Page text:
Support 110 years of independent journalism.

  1. World
22 January 2021updated 28 Jul 2021 6:27am

Did Joe Biden meet his Day One promises?

The new US president has much more to do than can be achieved with a simple swipe of a pen.  

By Emily Tamkin

Presidential candidates love to make promises about what they’ll do on “Day One”. To promise that something will get done on Day One means that it’s so important to the candidate that within hours of being inaugurated, he’ll get to it. 

Day One promises are often unfulfilled on Day One however, if they are fulfilled at all. Sometimes, that’s because the promise involves Congress, which may or may not be moved to help the president out. For Joe Biden, this is likely to become evident as he tries to keep his pledge to remove Donald Trump’s tax cuts for the the wealthiest – the top 0.1 percent – which he cannot do without the legislative branch.

[Hear more from Emily on the World Review podcast]

But some Day One promises are kept. Or at least they did in President Biden’s case this week, which saw him sign 15 executive orders and two directives. He rejoined the Paris Agreement and rescinded the travel ban that Trump had enacted against several Muslim-majority countries. He did, as promised, rejoin the World Health Organisation (naming Dr Anthony Fauci, the top infectious disease expert in the nation, head of the US delegation). He cancelled the Keystone XL oil and gas pipeline, and halted both construction of the border wall with Mexico as well as Trump’s expansion of immigration enforcement within the United States.

The reality, though, is that Biden’s big Day One promise was a plan of action to get the pandemic under control. On Wednesday (20 January), he did sign an executive action asking Americans to wear masks for 100 days and requiring masks in federal buildings and on federal lands. On day two, he signed further initiatives, this time trying to ramp up vaccination and testing. But his administration is also learning how little there is by way of a pre-existing plan to work with; the Trump administration’s vaccine distribution plan was reportedly non-existent.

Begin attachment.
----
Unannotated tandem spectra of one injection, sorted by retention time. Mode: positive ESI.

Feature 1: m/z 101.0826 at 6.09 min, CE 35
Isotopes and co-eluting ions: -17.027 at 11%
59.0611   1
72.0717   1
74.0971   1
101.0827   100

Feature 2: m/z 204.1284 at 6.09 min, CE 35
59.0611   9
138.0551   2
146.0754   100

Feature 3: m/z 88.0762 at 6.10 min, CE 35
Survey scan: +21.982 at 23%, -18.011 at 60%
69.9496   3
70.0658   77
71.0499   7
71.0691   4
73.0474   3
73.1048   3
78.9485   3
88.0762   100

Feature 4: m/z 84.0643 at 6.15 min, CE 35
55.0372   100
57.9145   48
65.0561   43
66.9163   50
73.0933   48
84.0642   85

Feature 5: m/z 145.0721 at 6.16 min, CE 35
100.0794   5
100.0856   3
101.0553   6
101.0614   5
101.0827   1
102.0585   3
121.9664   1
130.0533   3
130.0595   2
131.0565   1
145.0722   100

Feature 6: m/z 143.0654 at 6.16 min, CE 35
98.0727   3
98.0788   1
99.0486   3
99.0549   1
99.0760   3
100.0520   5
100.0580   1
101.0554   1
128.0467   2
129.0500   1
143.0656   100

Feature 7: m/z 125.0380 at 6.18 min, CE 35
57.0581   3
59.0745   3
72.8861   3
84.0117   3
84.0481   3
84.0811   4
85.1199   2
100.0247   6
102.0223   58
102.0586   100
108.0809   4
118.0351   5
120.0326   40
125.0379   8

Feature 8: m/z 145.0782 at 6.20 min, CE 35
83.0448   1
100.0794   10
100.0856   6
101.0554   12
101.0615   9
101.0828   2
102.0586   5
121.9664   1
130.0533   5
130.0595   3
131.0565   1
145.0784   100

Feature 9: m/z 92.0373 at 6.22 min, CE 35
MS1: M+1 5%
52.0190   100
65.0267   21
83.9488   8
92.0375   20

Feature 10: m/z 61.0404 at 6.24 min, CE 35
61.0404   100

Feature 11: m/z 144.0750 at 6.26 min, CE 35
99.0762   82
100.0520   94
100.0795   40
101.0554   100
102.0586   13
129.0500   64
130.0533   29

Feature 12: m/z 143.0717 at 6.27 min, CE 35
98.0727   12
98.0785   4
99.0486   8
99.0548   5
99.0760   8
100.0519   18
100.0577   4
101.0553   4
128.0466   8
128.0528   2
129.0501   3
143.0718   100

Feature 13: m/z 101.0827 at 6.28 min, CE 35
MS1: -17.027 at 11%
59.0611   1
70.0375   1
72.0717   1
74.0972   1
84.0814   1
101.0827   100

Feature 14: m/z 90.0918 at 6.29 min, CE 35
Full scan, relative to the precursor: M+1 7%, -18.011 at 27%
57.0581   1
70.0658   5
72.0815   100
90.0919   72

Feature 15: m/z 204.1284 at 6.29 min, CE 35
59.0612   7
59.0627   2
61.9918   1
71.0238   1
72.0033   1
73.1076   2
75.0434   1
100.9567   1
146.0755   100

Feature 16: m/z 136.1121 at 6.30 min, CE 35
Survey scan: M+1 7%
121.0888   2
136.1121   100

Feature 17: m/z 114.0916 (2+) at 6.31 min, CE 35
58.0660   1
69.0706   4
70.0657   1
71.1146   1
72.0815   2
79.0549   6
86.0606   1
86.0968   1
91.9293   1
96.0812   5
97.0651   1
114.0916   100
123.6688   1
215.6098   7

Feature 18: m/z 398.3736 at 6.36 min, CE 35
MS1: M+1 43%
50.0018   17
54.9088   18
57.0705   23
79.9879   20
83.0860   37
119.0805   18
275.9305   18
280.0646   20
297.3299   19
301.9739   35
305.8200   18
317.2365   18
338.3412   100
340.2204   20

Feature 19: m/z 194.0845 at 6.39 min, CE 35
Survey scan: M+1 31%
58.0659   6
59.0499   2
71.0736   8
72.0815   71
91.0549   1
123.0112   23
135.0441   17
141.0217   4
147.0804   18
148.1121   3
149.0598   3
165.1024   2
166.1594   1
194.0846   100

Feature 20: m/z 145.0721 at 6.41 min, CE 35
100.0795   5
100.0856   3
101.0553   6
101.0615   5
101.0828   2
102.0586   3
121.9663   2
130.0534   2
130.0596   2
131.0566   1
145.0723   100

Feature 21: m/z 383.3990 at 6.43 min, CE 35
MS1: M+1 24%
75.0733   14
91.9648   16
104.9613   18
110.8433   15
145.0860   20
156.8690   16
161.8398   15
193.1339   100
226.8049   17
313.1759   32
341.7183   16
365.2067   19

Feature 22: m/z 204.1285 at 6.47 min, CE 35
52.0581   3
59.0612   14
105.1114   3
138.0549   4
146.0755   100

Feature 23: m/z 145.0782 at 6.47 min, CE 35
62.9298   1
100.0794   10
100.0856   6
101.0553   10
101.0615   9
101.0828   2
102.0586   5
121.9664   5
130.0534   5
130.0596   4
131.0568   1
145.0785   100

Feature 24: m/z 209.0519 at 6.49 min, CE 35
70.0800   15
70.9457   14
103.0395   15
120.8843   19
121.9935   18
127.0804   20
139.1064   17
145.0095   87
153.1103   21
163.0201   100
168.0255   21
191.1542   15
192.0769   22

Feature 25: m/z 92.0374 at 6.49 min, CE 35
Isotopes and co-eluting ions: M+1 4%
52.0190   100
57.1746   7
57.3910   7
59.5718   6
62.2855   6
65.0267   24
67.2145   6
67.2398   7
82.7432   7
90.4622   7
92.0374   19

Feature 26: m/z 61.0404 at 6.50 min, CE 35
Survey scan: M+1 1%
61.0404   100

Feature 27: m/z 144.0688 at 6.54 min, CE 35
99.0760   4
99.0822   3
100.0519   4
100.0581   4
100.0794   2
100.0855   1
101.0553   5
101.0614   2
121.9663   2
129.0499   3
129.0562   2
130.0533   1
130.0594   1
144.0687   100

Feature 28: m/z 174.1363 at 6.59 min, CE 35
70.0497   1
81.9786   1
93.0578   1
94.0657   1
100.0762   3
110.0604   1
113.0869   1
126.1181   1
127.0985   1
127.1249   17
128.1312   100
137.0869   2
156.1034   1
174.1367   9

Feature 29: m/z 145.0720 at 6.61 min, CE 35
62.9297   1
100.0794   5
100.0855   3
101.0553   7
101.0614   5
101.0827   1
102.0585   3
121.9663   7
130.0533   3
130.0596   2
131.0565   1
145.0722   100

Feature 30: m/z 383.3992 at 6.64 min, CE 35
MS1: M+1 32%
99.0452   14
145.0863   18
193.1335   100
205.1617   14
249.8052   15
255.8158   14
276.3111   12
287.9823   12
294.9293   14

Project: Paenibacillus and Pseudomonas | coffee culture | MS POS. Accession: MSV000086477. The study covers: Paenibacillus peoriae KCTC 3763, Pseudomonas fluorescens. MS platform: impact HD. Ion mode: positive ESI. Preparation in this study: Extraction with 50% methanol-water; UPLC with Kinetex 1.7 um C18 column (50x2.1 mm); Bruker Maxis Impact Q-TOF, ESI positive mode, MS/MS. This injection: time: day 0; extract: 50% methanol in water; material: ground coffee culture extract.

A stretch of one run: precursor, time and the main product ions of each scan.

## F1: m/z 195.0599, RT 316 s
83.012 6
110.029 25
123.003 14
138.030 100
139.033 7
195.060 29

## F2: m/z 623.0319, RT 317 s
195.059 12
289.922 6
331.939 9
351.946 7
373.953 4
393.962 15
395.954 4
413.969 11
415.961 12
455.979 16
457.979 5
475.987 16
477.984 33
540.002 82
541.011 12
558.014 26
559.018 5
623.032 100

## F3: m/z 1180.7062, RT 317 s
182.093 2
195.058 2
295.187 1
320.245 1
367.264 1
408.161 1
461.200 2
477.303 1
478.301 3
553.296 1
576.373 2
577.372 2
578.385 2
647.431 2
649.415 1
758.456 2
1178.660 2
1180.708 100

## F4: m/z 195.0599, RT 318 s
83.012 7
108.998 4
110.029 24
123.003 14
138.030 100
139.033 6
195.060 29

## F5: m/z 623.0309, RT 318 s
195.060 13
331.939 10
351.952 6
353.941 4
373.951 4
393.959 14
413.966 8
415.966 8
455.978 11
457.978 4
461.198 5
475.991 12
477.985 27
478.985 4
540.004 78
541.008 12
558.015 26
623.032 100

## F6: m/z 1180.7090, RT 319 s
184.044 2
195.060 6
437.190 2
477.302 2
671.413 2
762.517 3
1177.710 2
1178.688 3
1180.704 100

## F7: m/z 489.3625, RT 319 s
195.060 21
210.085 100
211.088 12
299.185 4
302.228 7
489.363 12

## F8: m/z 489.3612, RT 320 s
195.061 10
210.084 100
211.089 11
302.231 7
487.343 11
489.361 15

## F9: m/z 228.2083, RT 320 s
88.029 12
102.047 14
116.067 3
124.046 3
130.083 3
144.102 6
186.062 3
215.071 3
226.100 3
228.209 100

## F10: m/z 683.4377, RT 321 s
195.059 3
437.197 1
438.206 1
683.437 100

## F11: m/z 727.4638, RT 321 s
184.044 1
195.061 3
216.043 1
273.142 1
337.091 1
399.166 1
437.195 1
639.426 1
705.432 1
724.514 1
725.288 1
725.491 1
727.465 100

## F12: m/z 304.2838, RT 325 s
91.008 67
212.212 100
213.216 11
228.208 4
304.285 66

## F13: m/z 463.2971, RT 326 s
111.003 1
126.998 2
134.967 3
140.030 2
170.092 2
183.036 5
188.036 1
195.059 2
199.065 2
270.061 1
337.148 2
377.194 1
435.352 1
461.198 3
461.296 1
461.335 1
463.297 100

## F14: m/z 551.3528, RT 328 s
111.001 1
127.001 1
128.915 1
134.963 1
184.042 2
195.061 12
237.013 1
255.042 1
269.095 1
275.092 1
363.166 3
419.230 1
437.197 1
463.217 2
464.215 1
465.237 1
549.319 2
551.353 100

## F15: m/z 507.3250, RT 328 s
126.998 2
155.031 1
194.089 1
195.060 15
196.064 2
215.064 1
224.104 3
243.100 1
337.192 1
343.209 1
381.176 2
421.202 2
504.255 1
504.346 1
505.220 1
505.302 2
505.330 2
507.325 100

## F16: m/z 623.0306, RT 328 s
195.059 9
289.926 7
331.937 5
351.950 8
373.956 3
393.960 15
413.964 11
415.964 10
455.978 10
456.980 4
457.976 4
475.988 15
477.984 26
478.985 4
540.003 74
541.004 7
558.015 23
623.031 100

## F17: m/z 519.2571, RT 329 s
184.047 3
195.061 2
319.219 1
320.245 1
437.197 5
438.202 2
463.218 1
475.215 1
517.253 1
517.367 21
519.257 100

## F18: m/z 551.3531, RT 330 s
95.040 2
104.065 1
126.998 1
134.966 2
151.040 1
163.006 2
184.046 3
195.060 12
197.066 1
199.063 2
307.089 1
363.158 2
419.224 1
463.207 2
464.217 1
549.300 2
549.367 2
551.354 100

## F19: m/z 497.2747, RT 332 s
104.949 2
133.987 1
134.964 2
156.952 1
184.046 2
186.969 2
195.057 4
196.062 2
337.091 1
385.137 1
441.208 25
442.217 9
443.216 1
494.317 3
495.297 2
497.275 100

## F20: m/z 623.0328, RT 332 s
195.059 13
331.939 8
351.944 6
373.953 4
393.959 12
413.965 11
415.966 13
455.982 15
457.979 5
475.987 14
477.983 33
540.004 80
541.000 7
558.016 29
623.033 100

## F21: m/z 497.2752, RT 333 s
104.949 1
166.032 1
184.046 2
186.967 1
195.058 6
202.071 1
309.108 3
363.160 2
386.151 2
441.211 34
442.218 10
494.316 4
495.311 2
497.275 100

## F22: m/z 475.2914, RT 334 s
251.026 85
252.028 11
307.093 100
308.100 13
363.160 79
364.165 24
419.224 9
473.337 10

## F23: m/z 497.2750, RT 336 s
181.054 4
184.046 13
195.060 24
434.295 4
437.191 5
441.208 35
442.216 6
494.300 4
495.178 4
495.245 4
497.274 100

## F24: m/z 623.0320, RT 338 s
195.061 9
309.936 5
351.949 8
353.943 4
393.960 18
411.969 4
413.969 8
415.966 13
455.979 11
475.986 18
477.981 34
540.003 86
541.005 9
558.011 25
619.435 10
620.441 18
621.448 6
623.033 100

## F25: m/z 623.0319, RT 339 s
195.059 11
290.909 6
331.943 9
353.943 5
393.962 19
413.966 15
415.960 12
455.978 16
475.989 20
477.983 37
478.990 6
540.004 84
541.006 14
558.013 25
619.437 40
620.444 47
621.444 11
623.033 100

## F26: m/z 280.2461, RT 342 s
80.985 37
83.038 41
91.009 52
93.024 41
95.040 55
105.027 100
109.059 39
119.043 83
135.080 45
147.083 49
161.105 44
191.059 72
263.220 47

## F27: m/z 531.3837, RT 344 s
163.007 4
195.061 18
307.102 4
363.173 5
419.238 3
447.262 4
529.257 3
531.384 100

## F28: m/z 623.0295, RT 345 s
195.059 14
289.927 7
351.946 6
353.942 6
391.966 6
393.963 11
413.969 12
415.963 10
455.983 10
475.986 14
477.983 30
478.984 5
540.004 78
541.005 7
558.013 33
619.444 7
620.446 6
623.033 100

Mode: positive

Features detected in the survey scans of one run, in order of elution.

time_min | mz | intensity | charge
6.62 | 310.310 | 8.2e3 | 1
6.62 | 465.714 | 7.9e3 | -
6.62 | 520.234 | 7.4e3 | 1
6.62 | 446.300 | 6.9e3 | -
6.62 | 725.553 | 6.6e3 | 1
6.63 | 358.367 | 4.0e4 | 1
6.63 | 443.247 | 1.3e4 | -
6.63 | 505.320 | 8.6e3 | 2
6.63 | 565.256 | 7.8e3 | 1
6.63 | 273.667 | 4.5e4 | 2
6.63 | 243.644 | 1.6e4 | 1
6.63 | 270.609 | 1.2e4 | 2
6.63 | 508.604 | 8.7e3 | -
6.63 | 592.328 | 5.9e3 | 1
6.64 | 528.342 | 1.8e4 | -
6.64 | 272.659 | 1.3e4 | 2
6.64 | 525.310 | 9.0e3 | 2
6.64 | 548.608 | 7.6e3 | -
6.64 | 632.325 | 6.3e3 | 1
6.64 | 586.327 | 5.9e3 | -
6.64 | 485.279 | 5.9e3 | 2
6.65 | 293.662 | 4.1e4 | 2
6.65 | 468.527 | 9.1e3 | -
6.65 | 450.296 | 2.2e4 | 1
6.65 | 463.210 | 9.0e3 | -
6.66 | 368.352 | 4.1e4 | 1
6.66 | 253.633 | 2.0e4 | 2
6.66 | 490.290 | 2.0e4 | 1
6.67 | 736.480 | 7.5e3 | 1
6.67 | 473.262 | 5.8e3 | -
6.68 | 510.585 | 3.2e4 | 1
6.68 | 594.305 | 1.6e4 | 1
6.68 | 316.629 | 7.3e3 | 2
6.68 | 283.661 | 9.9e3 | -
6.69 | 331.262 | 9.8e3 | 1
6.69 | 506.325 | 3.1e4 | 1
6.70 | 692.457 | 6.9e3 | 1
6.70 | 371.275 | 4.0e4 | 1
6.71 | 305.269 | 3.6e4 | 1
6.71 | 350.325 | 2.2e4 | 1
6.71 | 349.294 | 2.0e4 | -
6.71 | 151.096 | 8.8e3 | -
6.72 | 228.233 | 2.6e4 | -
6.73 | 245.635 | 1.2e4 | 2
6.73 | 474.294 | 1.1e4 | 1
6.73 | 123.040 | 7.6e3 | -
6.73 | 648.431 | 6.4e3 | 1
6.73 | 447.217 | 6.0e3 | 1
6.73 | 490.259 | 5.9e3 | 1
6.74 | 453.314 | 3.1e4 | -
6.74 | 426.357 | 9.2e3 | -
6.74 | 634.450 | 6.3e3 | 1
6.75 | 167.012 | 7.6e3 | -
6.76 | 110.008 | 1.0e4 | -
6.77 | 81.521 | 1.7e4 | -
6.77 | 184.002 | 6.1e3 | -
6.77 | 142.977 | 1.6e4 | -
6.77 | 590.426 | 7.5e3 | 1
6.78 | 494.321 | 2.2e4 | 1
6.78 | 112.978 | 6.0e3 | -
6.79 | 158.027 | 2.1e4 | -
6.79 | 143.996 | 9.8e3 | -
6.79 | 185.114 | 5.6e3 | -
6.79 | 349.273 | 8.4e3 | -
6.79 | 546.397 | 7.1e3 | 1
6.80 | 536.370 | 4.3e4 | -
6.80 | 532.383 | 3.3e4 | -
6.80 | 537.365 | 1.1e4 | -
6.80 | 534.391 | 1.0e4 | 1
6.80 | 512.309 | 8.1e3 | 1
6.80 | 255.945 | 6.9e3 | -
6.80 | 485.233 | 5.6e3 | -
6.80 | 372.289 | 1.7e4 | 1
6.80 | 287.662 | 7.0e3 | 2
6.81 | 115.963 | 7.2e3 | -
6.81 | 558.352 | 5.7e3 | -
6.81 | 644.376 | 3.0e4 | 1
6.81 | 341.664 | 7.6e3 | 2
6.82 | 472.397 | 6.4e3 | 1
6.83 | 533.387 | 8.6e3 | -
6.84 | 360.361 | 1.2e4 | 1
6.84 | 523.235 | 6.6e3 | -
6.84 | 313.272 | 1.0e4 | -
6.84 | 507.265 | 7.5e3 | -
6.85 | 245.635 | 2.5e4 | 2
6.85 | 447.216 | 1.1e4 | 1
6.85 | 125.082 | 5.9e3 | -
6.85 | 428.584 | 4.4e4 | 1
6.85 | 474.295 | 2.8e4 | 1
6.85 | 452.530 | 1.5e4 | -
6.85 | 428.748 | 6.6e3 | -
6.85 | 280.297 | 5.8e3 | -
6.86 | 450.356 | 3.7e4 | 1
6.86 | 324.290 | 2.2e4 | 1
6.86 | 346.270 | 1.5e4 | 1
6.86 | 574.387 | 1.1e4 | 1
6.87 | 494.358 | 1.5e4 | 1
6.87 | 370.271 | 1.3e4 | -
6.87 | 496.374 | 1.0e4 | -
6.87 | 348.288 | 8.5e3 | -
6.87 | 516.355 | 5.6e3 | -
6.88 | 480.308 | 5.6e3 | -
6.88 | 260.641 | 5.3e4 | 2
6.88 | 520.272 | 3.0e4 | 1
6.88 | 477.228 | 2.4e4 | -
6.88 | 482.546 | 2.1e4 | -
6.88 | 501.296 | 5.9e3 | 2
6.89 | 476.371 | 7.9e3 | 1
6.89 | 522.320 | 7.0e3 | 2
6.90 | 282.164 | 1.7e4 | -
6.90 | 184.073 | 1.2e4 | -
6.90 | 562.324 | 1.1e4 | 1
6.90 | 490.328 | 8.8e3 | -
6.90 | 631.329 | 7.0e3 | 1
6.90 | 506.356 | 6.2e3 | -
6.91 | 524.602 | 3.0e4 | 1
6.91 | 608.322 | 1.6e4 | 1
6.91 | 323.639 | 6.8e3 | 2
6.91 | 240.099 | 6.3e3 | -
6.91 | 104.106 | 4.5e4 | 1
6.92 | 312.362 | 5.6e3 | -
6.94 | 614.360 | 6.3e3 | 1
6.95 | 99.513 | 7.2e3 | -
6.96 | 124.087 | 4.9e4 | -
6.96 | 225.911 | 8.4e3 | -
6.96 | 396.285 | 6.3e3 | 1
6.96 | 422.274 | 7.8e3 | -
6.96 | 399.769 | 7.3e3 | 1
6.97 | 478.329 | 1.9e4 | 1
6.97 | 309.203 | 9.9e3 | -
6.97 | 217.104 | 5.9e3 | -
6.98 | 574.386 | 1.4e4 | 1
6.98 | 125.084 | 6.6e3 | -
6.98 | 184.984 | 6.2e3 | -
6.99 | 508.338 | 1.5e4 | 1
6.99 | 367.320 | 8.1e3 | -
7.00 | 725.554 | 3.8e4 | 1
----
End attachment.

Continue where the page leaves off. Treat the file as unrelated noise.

Select and enter your email address Your weekly guide to the best writing on ideas, politics, books and culture every Saturday - from the New Statesman. Sign up directly at The New Statesman's quick and essential guide to the news and politics of the day. Sign up directly at Stay up to date with NS events, subscription offers & updates. Weekly analysis of the shift to a new economy from the New Statesman's Spotlight on Policy team.
  • Administration / Office
  • Arts and Culture
  • Board Member
  • Business / Corporate Services
  • Client / Customer Services
  • Communications
  • Construction, Works, Engineering
  • Education, Curriculum and Teaching
  • Environment, Conservation and NRM
  • Facility / Grounds Management and Maintenance
  • Finance Management
  • Health - Medical and Nursing Management
  • HR, Training and Organisational Development
  • Information and Communications Technology
  • Information Services, Statistics, Records, Archives
  • Infrastructure Management - Transport, Utilities
  • Legal Officers and Practitioners
  • Librarians and Library Management
  • Management
  • Marketing
  • OH&S, Risk Management
  • Operations Management
  • Planning, Policy, Strategy
  • Printing, Design, Publishing, Web
  • Projects, Programs and Advisors
  • Property, Assets and Fleet Management
  • Public Relations and Media
  • Purchasing and Procurement
  • Quality Management
  • Science and Technical Research and Development
  • Security and Law Enforcement
  • Service Delivery
  • Sport and Recreation
  • Travel, Accommodation, Tourism
  • Wellbeing, Community / Social Services
Visit our privacy Policy for more information about our services, how New Statesman Media Group may use, process and share your personal data, including information on your rights in respect of your personal data and how you can unsubscribe from future marketing communications.

Perhaps more significantly, the first day was marked with signs of schism between centre and left, and left and right. Biden paused student loan payments; some, like Jacobin publisher Bhaskar Sunkara, were quick to point out that a pause is not a cancellation. Biden spoke about unity; the right was quick to argue that Biden putting his policies in place was not in keeping with his call for unity. Some Republicans in Congress are already saying that the $1.9trn dollar Covid relief package Biden wants to pass is too much money.

All of which is to say that Biden did some of what he could do on Day One, but that he and the country still have much farther to go, and much more to change than can be accomplished with a simple swipe of a pen.

[See also: Can Joe Biden restore America?]

Content from our partners
Why we urgently need a social care workforce plan
Resolving the crisis in children’s dentistry
Planetary perspectives: how data can transform disaster response and preparation